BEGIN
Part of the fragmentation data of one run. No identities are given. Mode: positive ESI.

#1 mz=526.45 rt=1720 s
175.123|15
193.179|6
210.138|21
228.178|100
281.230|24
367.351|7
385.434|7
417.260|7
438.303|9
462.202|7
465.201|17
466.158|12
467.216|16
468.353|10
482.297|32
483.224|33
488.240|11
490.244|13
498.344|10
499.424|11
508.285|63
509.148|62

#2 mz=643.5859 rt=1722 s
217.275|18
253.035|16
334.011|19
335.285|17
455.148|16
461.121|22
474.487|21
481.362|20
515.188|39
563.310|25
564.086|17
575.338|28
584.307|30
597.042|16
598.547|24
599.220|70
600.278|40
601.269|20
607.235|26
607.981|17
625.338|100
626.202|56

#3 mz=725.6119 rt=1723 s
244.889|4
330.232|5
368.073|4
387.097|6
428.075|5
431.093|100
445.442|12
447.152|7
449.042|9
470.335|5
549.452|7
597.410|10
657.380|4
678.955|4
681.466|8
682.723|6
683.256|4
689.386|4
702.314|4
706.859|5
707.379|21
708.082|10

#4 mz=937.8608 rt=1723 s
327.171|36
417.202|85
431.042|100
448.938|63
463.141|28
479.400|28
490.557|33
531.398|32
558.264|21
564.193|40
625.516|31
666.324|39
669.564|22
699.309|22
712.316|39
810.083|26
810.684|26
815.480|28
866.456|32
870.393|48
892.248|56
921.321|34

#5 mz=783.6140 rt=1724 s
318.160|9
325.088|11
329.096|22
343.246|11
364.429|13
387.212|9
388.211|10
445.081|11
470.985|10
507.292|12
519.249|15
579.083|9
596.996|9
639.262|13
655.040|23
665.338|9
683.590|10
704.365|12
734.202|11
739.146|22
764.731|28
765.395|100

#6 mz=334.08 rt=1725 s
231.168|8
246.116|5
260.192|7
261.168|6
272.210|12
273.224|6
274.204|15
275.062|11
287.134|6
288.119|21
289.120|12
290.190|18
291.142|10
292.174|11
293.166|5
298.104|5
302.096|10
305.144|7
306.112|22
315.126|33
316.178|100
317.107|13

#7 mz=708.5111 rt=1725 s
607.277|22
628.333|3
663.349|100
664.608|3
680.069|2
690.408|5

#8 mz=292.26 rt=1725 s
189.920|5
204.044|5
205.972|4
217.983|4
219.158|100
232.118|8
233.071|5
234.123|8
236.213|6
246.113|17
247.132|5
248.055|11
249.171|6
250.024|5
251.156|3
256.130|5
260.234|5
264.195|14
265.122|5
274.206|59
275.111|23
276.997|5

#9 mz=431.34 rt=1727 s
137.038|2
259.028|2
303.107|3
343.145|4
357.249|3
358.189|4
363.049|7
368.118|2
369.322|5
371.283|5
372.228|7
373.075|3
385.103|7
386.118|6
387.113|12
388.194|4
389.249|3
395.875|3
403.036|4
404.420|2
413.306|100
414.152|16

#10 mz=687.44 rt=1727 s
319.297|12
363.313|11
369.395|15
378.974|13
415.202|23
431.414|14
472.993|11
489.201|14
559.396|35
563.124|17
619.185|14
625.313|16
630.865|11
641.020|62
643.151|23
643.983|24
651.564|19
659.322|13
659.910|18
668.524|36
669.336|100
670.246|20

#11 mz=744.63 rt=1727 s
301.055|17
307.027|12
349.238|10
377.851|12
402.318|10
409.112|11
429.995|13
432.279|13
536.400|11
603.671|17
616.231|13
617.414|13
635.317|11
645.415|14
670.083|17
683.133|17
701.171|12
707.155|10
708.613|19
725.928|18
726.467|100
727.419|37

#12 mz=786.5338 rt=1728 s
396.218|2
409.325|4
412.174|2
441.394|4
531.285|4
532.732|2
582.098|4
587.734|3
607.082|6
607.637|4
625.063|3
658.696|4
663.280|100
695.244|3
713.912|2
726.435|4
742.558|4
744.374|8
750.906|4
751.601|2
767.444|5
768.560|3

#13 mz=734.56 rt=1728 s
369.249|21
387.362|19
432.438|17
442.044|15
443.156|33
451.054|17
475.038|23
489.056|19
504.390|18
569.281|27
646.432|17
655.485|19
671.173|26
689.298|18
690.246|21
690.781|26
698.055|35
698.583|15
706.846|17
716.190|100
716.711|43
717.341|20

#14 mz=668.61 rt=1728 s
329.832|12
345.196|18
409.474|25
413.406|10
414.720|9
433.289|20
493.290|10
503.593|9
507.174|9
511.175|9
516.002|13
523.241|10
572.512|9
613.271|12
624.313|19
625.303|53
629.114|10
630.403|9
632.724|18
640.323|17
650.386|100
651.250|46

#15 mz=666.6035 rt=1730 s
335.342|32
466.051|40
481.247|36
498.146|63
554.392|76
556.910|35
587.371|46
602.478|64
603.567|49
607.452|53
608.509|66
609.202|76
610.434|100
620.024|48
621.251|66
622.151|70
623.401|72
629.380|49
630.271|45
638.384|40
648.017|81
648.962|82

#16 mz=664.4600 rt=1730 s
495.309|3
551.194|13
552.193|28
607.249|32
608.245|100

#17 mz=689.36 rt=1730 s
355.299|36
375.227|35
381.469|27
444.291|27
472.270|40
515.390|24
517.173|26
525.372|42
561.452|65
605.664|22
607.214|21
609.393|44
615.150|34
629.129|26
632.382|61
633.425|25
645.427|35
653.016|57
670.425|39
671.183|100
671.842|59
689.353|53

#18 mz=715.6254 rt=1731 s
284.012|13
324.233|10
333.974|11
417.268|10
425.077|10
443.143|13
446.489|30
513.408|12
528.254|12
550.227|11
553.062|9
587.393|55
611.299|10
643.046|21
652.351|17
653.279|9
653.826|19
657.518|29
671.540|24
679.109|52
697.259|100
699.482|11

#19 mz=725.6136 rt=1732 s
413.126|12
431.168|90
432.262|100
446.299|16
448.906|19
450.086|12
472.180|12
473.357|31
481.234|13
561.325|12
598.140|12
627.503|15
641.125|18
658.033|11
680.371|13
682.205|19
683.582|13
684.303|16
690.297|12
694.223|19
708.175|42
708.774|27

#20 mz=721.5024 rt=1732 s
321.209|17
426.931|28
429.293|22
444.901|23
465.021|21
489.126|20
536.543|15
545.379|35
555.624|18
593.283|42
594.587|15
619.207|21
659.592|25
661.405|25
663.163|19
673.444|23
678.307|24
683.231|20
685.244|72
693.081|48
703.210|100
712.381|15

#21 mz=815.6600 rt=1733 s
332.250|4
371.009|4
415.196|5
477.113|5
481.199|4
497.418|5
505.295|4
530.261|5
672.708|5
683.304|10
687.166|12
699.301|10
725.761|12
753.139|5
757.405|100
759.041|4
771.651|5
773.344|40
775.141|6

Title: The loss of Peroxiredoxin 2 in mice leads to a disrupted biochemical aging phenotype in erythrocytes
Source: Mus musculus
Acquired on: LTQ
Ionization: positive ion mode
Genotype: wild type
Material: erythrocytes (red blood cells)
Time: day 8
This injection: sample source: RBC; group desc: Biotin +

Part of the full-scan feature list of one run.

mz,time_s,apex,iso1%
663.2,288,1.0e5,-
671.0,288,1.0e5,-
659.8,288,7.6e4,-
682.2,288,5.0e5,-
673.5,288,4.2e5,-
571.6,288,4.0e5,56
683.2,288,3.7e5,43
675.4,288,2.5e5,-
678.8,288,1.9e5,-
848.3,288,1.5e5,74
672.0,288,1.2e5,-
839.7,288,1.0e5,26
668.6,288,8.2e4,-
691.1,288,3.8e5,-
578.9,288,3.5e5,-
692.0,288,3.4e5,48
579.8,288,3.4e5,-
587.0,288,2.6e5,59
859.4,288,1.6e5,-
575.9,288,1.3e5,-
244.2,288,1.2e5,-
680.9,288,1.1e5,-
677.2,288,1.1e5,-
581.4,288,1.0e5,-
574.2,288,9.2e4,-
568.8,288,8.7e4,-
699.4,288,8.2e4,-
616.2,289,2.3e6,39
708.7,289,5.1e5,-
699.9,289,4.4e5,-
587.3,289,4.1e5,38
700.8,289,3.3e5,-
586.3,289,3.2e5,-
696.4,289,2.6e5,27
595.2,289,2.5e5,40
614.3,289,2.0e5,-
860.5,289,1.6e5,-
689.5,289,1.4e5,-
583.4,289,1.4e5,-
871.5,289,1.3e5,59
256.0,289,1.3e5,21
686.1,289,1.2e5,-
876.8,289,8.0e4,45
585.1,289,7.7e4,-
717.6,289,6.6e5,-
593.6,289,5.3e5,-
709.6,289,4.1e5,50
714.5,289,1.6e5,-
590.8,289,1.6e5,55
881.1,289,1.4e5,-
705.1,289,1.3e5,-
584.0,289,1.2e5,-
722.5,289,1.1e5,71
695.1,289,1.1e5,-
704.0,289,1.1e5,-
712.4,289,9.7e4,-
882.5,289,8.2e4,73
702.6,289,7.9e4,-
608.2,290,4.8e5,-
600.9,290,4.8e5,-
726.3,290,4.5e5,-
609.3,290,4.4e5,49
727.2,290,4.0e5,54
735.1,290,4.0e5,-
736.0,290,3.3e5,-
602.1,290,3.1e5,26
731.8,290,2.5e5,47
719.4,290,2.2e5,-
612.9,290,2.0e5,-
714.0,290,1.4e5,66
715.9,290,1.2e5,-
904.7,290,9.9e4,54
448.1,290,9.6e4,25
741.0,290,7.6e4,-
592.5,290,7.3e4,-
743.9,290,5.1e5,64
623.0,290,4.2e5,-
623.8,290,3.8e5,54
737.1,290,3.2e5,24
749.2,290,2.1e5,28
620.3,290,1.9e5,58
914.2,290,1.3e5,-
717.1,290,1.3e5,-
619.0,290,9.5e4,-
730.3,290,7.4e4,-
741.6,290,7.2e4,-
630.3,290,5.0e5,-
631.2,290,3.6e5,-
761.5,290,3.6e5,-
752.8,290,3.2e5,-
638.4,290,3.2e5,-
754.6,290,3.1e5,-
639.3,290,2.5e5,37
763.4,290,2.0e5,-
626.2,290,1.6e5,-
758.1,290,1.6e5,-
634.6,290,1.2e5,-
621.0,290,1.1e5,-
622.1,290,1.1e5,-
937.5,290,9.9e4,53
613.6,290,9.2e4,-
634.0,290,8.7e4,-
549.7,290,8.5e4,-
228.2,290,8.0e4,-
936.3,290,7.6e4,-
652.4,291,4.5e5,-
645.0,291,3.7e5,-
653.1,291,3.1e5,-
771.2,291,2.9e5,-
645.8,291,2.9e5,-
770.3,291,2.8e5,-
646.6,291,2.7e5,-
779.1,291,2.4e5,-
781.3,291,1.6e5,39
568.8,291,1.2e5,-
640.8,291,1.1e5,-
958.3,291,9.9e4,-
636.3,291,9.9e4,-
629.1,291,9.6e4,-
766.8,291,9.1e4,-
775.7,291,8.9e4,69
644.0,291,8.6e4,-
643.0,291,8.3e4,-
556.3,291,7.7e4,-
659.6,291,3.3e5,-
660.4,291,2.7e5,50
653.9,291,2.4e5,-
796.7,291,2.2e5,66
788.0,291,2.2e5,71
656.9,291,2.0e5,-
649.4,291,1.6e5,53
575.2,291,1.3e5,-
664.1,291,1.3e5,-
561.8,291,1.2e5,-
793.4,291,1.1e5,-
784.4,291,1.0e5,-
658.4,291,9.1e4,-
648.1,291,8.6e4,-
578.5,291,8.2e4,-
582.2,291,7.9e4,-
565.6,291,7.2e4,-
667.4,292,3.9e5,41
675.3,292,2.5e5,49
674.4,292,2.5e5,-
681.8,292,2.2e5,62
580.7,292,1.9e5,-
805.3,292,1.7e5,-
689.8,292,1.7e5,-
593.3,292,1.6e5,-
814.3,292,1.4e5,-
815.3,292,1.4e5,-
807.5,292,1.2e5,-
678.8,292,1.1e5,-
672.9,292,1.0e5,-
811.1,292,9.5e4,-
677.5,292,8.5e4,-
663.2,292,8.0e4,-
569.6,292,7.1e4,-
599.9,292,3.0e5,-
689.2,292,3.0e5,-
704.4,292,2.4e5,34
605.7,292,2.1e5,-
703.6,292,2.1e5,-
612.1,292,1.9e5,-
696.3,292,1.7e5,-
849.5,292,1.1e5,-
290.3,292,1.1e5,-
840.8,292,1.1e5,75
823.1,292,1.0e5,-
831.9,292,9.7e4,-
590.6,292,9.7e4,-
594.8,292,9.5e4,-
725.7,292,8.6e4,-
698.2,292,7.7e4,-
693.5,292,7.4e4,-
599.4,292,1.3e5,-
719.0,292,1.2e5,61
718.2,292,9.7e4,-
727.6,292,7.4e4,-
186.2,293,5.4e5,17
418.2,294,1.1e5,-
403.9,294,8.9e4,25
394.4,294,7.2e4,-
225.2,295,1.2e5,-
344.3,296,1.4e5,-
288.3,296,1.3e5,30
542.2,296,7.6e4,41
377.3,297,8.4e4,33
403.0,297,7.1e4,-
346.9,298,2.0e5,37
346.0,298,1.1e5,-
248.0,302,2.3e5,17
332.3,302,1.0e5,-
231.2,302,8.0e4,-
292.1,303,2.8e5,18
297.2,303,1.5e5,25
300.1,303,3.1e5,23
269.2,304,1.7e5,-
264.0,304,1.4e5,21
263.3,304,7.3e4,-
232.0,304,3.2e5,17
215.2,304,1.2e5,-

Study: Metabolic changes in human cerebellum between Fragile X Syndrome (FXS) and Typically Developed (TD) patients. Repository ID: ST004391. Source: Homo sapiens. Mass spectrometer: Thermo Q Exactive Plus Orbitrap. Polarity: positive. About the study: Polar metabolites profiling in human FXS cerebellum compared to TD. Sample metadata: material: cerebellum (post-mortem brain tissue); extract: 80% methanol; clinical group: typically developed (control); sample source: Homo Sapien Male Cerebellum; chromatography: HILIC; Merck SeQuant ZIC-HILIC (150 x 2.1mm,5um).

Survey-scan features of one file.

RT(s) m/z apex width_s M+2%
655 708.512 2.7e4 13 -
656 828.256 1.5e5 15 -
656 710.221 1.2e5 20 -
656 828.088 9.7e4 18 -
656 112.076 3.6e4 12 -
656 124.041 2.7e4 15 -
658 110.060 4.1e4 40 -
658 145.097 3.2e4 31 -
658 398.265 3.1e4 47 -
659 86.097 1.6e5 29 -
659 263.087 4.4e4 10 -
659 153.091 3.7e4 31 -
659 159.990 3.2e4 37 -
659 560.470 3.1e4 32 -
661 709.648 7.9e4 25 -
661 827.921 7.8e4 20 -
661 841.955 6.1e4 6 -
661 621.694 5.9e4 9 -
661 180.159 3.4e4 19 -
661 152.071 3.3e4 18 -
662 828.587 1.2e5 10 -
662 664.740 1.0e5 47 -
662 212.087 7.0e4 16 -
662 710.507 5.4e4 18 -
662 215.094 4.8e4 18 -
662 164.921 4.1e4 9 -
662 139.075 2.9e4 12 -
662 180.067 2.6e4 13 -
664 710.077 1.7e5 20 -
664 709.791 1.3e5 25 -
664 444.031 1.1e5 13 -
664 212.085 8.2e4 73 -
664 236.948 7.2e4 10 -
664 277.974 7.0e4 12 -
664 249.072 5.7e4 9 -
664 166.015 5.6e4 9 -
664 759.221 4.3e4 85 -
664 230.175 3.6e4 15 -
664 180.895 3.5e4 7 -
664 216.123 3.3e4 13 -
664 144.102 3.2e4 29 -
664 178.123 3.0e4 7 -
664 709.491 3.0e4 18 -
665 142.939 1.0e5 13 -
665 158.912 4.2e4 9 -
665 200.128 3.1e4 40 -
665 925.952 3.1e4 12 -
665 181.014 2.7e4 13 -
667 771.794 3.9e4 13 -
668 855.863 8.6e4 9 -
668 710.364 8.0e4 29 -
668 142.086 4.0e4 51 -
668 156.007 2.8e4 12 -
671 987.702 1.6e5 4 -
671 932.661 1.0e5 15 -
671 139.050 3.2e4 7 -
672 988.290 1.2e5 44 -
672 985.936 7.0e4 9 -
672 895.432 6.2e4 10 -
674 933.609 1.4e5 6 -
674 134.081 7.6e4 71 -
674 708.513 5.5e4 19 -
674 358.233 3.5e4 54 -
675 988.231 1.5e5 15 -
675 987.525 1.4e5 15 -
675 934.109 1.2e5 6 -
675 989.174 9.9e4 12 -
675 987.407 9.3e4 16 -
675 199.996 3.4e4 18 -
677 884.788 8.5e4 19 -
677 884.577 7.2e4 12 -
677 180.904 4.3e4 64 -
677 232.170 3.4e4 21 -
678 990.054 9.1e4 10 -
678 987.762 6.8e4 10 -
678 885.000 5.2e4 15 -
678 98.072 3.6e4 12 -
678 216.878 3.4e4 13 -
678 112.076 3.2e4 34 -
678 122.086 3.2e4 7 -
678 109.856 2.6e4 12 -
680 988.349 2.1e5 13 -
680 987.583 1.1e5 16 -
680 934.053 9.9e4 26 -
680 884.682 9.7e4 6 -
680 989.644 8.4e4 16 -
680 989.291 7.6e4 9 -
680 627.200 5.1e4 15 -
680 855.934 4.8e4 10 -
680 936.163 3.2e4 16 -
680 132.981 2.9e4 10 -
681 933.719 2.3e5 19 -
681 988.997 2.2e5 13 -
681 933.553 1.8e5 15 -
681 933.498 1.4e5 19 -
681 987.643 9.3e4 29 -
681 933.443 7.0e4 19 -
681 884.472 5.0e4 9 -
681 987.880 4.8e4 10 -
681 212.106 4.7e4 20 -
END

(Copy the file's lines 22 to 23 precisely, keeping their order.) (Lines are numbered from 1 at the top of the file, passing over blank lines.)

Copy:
499.424|11
508.285|63